The police testified that as they approached Maddox he dropped a set of keys on a key chain showing the Enterprise car rental company logo.*fn3 The police officer located a car in the parking lot with a license plate displaying the Enterprise logo. Maddox was arrested after a handgun and a quantity of PCP were found under the driver's seat of the car, along with Maddox's driver's license and a car rental agreement in his name. Maddox's fingerprints were not found on any of the evidence, and he was not in the car at the time of the arrest. Indeed, no witness placed Maddox in the car on the day of his arrest. The drug charge was dismissed by the government prior to the third trial. Maddox was tried before this Court in September 1996. A mistrial was declared after the jury stated that it was hopelessly deadlocked, 10-1 in favor of acquittal. Citing the 10-1 vote for acquittal, this Court released Maddox into the community on September 17, 1996, pending retrial. During this period, Maddox was a law abiding citizen.

The second trial was held before Judge Harold Greene on February 27, 1997, and resulted in a conviction. Maddox was incarcerated on February 28, 1997, and has remained in prison ever since. The conviction was reversed on appeal because the prosecutor argued facts not in evidence in her closing statement to the jury. United States v. Maddox, 156 F.3d 1280 (D.C.Cir. 1998). The prosecutor made excuses for why the car keys were not kept as evidence, and bolstered a police officer's testimony by declaring that all of the other police officers, had they been called to testify, would have corroborated the government's version of the facts. In reversing the jury's verdict, the Court of Appeals remarked:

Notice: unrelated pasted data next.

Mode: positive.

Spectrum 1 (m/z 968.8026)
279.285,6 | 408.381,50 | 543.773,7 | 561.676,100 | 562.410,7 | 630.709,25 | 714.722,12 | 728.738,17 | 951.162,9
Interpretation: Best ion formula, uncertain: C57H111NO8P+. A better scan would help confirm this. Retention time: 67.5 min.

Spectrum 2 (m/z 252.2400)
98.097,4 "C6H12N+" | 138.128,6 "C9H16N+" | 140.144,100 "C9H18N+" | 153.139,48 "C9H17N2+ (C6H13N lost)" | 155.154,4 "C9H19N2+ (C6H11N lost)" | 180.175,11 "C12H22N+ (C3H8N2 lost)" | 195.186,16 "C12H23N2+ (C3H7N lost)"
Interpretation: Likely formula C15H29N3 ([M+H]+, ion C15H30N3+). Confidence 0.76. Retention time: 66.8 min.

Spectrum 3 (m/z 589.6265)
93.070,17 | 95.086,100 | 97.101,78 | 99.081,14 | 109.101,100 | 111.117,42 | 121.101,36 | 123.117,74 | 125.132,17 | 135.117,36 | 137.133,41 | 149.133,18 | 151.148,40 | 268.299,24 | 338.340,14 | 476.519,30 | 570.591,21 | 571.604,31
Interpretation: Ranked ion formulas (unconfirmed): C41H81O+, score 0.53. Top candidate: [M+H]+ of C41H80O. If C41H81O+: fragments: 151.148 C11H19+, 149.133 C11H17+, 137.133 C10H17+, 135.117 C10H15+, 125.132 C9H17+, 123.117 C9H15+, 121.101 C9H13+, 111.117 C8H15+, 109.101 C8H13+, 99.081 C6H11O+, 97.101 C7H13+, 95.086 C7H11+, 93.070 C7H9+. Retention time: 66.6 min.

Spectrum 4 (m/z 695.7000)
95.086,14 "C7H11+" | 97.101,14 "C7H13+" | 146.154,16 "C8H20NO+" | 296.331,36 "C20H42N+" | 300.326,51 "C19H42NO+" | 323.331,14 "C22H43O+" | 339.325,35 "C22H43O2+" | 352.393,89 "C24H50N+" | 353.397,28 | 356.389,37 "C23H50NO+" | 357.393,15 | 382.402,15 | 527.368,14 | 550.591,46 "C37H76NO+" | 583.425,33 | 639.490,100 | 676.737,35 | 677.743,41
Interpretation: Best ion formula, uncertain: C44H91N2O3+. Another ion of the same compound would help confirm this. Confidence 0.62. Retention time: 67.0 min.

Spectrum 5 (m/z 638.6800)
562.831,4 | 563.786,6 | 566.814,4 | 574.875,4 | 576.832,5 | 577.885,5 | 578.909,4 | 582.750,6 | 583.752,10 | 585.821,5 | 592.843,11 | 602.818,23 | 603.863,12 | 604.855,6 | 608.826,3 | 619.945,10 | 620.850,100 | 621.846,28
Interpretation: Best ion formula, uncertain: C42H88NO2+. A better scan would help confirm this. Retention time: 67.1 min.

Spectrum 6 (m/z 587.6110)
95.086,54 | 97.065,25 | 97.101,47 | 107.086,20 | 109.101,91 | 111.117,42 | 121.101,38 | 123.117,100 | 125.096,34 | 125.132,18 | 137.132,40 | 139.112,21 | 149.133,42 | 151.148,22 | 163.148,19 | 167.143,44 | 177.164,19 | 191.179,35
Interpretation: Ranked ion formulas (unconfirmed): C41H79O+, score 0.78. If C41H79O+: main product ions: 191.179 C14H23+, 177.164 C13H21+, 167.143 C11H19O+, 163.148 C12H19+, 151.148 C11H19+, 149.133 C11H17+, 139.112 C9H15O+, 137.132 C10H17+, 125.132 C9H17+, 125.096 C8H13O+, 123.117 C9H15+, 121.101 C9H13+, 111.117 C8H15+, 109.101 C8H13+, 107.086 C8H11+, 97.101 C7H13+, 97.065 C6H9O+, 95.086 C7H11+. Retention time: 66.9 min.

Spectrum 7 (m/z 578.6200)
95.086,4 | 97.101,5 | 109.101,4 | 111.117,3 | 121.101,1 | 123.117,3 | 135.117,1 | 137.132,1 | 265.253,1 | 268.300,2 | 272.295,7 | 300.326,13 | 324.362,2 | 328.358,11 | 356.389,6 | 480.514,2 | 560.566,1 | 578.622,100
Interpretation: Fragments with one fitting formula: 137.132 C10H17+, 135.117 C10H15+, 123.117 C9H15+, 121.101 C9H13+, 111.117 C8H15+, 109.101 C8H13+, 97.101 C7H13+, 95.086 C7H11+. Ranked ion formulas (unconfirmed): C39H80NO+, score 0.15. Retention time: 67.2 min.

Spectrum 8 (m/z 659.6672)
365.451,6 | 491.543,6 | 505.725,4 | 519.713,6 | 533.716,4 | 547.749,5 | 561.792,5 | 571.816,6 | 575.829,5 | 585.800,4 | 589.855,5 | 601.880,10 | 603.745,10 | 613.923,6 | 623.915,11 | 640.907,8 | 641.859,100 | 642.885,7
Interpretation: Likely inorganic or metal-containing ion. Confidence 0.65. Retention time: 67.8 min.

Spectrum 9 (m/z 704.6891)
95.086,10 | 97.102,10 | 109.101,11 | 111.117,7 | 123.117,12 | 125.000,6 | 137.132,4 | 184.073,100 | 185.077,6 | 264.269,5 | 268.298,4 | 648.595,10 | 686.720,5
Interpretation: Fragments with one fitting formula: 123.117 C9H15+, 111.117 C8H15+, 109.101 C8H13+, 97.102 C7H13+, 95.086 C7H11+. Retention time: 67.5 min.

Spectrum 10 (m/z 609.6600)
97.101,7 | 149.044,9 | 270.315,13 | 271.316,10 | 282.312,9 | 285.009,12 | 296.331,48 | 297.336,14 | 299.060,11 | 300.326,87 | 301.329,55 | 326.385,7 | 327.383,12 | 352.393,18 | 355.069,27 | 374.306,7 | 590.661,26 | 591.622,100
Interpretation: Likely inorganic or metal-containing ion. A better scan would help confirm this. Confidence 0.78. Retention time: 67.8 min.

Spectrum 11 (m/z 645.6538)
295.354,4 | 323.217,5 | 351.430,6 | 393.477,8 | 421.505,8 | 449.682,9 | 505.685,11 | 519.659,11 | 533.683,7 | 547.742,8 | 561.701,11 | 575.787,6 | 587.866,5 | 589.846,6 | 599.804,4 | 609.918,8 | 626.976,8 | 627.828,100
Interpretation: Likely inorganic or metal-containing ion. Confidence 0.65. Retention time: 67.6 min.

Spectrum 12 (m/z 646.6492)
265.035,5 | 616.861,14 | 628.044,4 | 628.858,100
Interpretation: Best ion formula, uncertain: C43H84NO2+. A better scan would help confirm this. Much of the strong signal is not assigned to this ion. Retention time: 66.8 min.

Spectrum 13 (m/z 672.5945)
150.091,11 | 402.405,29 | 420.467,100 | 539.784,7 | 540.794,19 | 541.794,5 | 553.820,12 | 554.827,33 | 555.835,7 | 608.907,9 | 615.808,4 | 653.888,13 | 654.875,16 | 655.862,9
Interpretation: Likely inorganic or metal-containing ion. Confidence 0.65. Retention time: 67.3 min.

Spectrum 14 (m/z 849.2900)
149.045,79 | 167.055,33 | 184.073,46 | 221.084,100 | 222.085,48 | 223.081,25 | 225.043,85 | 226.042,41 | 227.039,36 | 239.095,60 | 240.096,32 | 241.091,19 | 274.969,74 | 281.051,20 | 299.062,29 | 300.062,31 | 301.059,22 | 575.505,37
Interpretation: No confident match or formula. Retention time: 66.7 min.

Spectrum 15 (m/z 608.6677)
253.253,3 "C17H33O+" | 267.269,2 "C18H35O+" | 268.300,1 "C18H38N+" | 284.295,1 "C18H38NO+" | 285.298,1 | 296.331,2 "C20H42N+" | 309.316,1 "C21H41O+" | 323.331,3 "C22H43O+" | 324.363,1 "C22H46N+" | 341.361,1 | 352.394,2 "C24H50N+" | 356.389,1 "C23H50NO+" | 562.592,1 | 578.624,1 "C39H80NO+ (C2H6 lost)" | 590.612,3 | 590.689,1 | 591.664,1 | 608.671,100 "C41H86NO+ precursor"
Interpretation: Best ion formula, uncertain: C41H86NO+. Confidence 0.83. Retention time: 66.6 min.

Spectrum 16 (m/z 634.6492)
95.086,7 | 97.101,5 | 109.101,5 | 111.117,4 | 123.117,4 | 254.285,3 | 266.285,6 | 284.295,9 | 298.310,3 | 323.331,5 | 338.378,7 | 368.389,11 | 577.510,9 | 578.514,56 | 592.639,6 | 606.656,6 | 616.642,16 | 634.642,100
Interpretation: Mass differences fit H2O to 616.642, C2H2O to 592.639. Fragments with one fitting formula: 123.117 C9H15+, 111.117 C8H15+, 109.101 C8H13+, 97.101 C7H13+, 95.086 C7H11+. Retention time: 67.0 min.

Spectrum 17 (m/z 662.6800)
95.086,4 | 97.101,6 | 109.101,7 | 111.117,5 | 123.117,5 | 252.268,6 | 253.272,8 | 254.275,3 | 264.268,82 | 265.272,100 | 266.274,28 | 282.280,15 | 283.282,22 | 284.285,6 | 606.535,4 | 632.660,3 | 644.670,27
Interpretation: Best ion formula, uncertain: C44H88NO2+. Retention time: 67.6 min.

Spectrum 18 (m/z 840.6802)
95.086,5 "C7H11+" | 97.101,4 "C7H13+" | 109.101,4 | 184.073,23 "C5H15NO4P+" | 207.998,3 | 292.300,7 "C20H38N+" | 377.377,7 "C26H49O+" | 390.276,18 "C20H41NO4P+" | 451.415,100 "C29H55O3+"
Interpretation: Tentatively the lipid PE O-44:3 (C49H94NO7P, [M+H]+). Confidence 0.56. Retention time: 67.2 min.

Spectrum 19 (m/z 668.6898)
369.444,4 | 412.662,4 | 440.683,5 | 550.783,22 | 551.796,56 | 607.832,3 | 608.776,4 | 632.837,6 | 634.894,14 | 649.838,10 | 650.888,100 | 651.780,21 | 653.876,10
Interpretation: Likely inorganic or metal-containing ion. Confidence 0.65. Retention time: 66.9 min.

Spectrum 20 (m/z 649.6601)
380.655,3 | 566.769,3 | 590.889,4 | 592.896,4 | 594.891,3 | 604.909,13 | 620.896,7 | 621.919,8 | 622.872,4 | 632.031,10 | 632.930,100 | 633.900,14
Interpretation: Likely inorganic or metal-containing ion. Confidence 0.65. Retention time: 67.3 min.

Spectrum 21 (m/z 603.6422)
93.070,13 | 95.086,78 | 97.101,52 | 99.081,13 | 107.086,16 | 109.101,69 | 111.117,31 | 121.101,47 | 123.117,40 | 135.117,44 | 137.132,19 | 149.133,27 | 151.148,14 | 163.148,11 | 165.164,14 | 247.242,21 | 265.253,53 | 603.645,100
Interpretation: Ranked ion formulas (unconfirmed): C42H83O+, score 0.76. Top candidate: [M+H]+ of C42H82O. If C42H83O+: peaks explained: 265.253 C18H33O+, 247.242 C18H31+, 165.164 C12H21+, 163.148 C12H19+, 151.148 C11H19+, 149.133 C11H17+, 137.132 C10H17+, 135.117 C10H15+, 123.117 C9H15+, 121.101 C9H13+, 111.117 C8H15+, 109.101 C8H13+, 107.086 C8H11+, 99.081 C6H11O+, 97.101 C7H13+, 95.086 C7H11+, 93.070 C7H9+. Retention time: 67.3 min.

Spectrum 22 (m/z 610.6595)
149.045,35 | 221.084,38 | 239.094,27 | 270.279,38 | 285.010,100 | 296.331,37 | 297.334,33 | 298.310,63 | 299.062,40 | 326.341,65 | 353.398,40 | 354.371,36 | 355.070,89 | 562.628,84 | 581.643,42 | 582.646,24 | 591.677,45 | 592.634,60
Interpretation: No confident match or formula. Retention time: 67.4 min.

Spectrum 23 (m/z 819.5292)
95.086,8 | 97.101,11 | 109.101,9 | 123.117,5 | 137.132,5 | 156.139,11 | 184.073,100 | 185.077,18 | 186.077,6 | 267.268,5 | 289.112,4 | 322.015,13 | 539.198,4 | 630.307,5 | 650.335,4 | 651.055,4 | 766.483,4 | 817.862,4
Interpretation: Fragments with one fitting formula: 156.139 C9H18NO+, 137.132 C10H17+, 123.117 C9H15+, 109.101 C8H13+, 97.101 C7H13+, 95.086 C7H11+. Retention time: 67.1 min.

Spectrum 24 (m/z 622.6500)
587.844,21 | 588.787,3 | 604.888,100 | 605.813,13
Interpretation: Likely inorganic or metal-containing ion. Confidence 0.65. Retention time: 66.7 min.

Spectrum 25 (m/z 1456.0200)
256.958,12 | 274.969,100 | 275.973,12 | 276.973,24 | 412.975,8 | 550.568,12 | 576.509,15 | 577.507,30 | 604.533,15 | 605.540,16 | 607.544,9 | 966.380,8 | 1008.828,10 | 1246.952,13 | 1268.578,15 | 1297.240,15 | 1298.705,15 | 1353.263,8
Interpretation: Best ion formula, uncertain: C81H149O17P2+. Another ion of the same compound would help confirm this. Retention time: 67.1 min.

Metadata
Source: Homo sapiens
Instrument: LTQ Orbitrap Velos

"The practice disregards, indeed violates, the rules
  governing the admission of evidence. Typically, the
  attorney's statements amount to blatant hearsay about
  matters not in the record. The transgressing attorney
  makes himself an unsworn witness. And when it is the
  prosecutor who goes outside the record, the effect is
  to deprive the defendant of his right to
  cross-examine the witnesses against him."

U.S. v. Maddox, 156 F.3d at 1282.

Maddox's third trial was held before this Judge in April 1999. At that trial, for the first time, Maddox put on a defense. His girlfriend at the time, now his wife, Dorothy Maddox, testified that on the day in question she took the car to visit her sister. While at her sister's home, she loaned the car to her now-deceased nephew, Robert Gordon, at his request. Later in that day Mrs. Maddox testified that she received a call from Maddox to deliver the car to him at the parking lot in Simple City. Mrs. Maddox stated that she retrieved the car from her nephew and drove the car to Simple City where she exited the car and gave the keys to Maddox. She said her sister, Kokeeta Edwards, followed her in Ms. Edwards' car and she left the area in her sister's car. Kokeeta Edwards confirmed Mrs. Maddox's testimony.